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NOAA National Environmental Satellite, Data, and Information Service (NESDIS)

News & Articles Archive

On behalf of NOAA, NASA has awarded the Space Weather Follow On-Lagrange 1 (SWFO-L1) Solar Wind Plasma Sensor (SWiPS) contract to South West Research Institute (SwRI) in San Antonio, Texas.
In the world of fisheries observations, satellites have completely changed the game. With their eyes in the sky, these super-high-tech spacecraft provide marine biologists, fishery managers and coastal habitat planners with vital scientific data that would be impossible to obtain from the surface alone. 
NOAA maintains a fleet of satellites to monitor Earth’s weather, environment and climate. These satellites provide essential data that feed forecasts and warn us of severe weather and environmental hazards. There are two primary types of satellites used for weather forecasts: geostationary and polar-orbiting. Animation depicting polar and geostationary satellite orbits. Credit: NOAA.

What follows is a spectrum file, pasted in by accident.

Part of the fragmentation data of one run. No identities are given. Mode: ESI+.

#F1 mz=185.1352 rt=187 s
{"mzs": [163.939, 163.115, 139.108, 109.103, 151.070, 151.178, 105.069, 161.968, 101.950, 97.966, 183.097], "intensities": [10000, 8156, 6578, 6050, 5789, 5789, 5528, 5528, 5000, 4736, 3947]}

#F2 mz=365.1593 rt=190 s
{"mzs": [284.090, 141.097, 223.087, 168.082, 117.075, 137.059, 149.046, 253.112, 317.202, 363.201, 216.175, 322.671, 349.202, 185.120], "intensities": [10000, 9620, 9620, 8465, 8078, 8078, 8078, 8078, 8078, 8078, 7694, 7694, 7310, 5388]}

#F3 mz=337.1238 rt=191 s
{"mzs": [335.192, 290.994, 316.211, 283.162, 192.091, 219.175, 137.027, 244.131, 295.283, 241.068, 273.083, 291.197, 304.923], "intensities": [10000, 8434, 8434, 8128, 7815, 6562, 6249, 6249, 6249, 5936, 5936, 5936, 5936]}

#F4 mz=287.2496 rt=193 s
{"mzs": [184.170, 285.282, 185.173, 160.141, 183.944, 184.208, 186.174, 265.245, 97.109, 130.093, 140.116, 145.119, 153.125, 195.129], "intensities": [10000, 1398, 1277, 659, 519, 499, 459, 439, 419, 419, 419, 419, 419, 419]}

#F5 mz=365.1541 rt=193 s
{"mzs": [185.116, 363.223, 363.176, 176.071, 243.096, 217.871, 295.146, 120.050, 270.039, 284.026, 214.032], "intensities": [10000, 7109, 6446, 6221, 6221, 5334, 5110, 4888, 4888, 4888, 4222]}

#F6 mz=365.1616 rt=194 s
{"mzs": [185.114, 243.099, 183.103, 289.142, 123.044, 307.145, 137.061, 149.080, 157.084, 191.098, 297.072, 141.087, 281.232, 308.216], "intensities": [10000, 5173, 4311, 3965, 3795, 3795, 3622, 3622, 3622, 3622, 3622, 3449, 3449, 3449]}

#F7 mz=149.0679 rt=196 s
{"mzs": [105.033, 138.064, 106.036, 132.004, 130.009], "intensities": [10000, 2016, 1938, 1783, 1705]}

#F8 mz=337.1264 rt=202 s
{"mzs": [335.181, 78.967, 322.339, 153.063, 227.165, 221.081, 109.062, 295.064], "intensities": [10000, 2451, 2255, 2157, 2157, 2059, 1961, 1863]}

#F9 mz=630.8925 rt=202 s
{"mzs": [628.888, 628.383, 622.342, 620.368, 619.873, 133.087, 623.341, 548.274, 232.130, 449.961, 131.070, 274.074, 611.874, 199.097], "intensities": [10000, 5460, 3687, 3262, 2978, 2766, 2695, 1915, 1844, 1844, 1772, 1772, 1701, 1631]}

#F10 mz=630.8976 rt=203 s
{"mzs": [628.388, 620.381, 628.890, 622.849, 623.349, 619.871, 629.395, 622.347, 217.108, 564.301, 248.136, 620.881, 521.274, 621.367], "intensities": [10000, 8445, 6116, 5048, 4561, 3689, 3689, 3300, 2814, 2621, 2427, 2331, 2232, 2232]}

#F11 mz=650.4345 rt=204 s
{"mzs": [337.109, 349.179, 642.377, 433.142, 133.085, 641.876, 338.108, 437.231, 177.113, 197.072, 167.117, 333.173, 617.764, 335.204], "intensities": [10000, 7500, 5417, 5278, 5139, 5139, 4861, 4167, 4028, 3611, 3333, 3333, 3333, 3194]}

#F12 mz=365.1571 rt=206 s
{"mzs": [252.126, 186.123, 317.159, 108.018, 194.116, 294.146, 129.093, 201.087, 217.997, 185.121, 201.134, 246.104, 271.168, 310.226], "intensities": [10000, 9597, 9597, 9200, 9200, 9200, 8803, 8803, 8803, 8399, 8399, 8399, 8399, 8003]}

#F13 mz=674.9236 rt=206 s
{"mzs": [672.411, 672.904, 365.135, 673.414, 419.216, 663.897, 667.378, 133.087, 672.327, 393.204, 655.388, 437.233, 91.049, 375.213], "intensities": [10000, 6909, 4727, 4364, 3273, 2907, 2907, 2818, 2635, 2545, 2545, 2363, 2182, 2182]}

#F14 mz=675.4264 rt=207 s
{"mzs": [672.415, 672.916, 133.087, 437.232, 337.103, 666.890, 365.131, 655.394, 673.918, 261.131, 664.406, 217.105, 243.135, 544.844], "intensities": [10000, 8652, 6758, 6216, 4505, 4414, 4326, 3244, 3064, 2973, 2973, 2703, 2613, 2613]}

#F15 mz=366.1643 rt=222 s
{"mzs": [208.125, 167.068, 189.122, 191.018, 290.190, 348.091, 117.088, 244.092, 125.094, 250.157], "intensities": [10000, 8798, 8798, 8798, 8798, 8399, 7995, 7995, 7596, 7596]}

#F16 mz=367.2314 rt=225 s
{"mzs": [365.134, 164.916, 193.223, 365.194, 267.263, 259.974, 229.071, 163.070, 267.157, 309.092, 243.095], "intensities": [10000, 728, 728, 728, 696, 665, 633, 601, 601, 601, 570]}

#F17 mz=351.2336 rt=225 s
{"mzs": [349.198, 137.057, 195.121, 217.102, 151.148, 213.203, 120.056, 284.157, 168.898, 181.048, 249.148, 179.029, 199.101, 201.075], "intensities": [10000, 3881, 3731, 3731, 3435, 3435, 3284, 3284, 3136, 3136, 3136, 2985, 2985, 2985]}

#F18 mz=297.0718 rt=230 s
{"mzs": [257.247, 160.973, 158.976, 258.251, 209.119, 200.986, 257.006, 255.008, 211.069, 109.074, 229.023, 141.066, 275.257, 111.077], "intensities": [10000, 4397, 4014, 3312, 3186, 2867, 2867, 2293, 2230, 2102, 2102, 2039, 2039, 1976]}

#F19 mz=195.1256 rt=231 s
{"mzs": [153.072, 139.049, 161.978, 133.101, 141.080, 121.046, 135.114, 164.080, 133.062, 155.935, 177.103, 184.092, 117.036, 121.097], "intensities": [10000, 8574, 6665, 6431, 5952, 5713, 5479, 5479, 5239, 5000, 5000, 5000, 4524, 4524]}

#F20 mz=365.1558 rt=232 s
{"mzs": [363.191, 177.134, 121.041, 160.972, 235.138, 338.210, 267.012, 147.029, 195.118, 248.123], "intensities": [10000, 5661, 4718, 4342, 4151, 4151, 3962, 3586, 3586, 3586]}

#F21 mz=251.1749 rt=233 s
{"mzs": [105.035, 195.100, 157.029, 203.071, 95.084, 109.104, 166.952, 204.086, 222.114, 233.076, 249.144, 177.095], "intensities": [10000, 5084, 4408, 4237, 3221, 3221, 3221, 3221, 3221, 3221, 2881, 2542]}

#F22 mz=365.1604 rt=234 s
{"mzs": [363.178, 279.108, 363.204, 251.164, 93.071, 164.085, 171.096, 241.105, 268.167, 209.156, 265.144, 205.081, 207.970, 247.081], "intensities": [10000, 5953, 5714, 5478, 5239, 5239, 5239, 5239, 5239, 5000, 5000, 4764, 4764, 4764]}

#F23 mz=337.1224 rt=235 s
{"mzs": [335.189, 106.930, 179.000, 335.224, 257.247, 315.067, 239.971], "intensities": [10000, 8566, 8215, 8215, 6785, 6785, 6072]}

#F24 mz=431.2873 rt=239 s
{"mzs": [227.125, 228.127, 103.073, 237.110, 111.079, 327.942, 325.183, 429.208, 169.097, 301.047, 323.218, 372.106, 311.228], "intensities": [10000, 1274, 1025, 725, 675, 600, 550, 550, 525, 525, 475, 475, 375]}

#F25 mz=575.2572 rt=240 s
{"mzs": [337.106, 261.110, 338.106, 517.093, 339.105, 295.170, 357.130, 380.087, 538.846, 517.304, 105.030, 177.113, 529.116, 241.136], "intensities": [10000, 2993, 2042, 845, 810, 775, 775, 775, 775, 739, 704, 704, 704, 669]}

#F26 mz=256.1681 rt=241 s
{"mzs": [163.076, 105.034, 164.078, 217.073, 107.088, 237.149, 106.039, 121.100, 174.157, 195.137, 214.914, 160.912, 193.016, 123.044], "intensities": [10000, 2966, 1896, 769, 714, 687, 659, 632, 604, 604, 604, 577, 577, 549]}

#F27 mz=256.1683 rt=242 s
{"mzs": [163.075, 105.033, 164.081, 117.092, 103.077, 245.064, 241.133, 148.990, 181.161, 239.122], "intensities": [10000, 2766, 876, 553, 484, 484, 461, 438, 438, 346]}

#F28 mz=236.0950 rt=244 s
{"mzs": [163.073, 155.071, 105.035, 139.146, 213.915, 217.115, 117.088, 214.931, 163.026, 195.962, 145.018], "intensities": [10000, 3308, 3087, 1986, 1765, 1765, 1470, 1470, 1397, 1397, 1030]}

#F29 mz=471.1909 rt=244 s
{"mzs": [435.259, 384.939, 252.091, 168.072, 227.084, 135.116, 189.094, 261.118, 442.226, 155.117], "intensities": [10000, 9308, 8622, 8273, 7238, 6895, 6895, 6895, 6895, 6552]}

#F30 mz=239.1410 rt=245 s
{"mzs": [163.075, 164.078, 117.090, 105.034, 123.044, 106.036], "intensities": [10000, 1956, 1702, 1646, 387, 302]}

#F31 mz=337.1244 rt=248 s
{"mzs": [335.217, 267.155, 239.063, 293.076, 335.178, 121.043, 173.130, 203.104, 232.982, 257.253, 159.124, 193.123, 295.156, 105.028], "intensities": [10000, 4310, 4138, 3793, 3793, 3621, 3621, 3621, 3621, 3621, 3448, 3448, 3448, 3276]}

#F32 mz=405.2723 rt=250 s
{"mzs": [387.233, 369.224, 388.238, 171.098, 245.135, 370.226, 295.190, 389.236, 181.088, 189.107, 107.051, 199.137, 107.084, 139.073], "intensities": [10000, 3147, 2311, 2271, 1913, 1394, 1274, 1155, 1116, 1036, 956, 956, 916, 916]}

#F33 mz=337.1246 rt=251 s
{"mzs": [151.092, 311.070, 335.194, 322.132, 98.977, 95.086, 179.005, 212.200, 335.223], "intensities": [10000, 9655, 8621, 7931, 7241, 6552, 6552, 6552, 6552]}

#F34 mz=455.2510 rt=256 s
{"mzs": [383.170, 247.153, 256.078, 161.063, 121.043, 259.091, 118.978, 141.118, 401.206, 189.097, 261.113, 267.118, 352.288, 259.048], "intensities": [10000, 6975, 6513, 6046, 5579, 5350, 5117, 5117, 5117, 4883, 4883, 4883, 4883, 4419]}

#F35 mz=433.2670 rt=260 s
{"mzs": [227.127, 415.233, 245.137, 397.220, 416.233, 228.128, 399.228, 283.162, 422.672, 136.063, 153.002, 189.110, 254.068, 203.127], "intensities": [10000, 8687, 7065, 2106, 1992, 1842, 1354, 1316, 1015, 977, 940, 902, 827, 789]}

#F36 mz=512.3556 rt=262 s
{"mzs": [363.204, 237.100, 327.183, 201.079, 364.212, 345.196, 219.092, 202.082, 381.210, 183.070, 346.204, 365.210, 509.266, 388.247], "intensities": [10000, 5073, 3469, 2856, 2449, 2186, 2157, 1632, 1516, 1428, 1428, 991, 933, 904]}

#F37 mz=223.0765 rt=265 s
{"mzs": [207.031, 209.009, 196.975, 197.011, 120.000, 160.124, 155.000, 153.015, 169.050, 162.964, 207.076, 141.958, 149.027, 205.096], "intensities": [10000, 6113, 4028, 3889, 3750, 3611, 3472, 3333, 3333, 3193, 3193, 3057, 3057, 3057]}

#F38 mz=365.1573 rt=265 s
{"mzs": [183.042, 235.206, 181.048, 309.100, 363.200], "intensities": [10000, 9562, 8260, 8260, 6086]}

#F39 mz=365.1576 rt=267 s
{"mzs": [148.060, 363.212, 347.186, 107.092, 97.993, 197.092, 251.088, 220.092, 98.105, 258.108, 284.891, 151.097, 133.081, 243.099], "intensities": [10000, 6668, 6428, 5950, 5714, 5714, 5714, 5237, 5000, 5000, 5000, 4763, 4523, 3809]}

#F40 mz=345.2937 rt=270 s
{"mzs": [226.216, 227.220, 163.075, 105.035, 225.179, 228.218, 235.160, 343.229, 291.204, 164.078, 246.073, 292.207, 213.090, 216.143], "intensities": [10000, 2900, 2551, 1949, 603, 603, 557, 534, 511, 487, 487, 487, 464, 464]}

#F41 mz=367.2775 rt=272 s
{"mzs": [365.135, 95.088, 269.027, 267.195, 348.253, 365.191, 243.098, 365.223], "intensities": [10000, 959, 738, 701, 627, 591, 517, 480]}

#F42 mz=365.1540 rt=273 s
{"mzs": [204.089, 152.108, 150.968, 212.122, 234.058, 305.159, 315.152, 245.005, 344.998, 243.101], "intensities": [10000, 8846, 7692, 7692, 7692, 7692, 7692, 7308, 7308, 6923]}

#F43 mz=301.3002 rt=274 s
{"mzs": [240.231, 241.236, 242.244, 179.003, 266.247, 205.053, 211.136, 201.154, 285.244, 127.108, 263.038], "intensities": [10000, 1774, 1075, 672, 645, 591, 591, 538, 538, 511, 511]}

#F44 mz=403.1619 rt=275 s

On behalf of NOAA, NASA has awarded a delivery order under the Rapid Spacecraft Acquisition III (Rapid III) contract to Ball Aerospace & Technologies of Boulder, Colorado, for the Space Weather Follow On-Lagrange 1 (SWFO-L1) spacecraft.
As we move through the 2020 Atlantic Hurricane Season, you will no doubt  hear a lot about the Saharan Air Layer—a mass of very dry, dusty air that forms over the Sahara Desert during the late spring, summer and early fall. 
​The powerful hurricane that struck Galveston, Texas on September 8, 1900, killing an estimated 8,000 people and destroying more than 3,600 buildings, took the coastal city by surprise. 
House Science, Space, and Technology Committee Ranking Member Frank Lucas released a statement praising the National Oceanic and Atmospheric Administration (NOAA) for significantly reducing expenses in a key satellite observation program. The data, released on June 18, showed a decrease of $735 million for the program’s life-cycle costs.
The incredible 2005 Atlantic hurricane season smashed many long-standing records. Some of the words used to describe it included, “historical,” “unprecedented,” and “record-breaking.”
Hurricane forecast models got an upgrade this year, thanks to new satellite data. For the first time, GOES-16 (GOES-East) and GOES-17 (GOES-West) data are being fed into NOAA’s Hurricane Weather Research and Forecasting (HWRF) computer model used to forecast the track and intensity of tropical cyclones.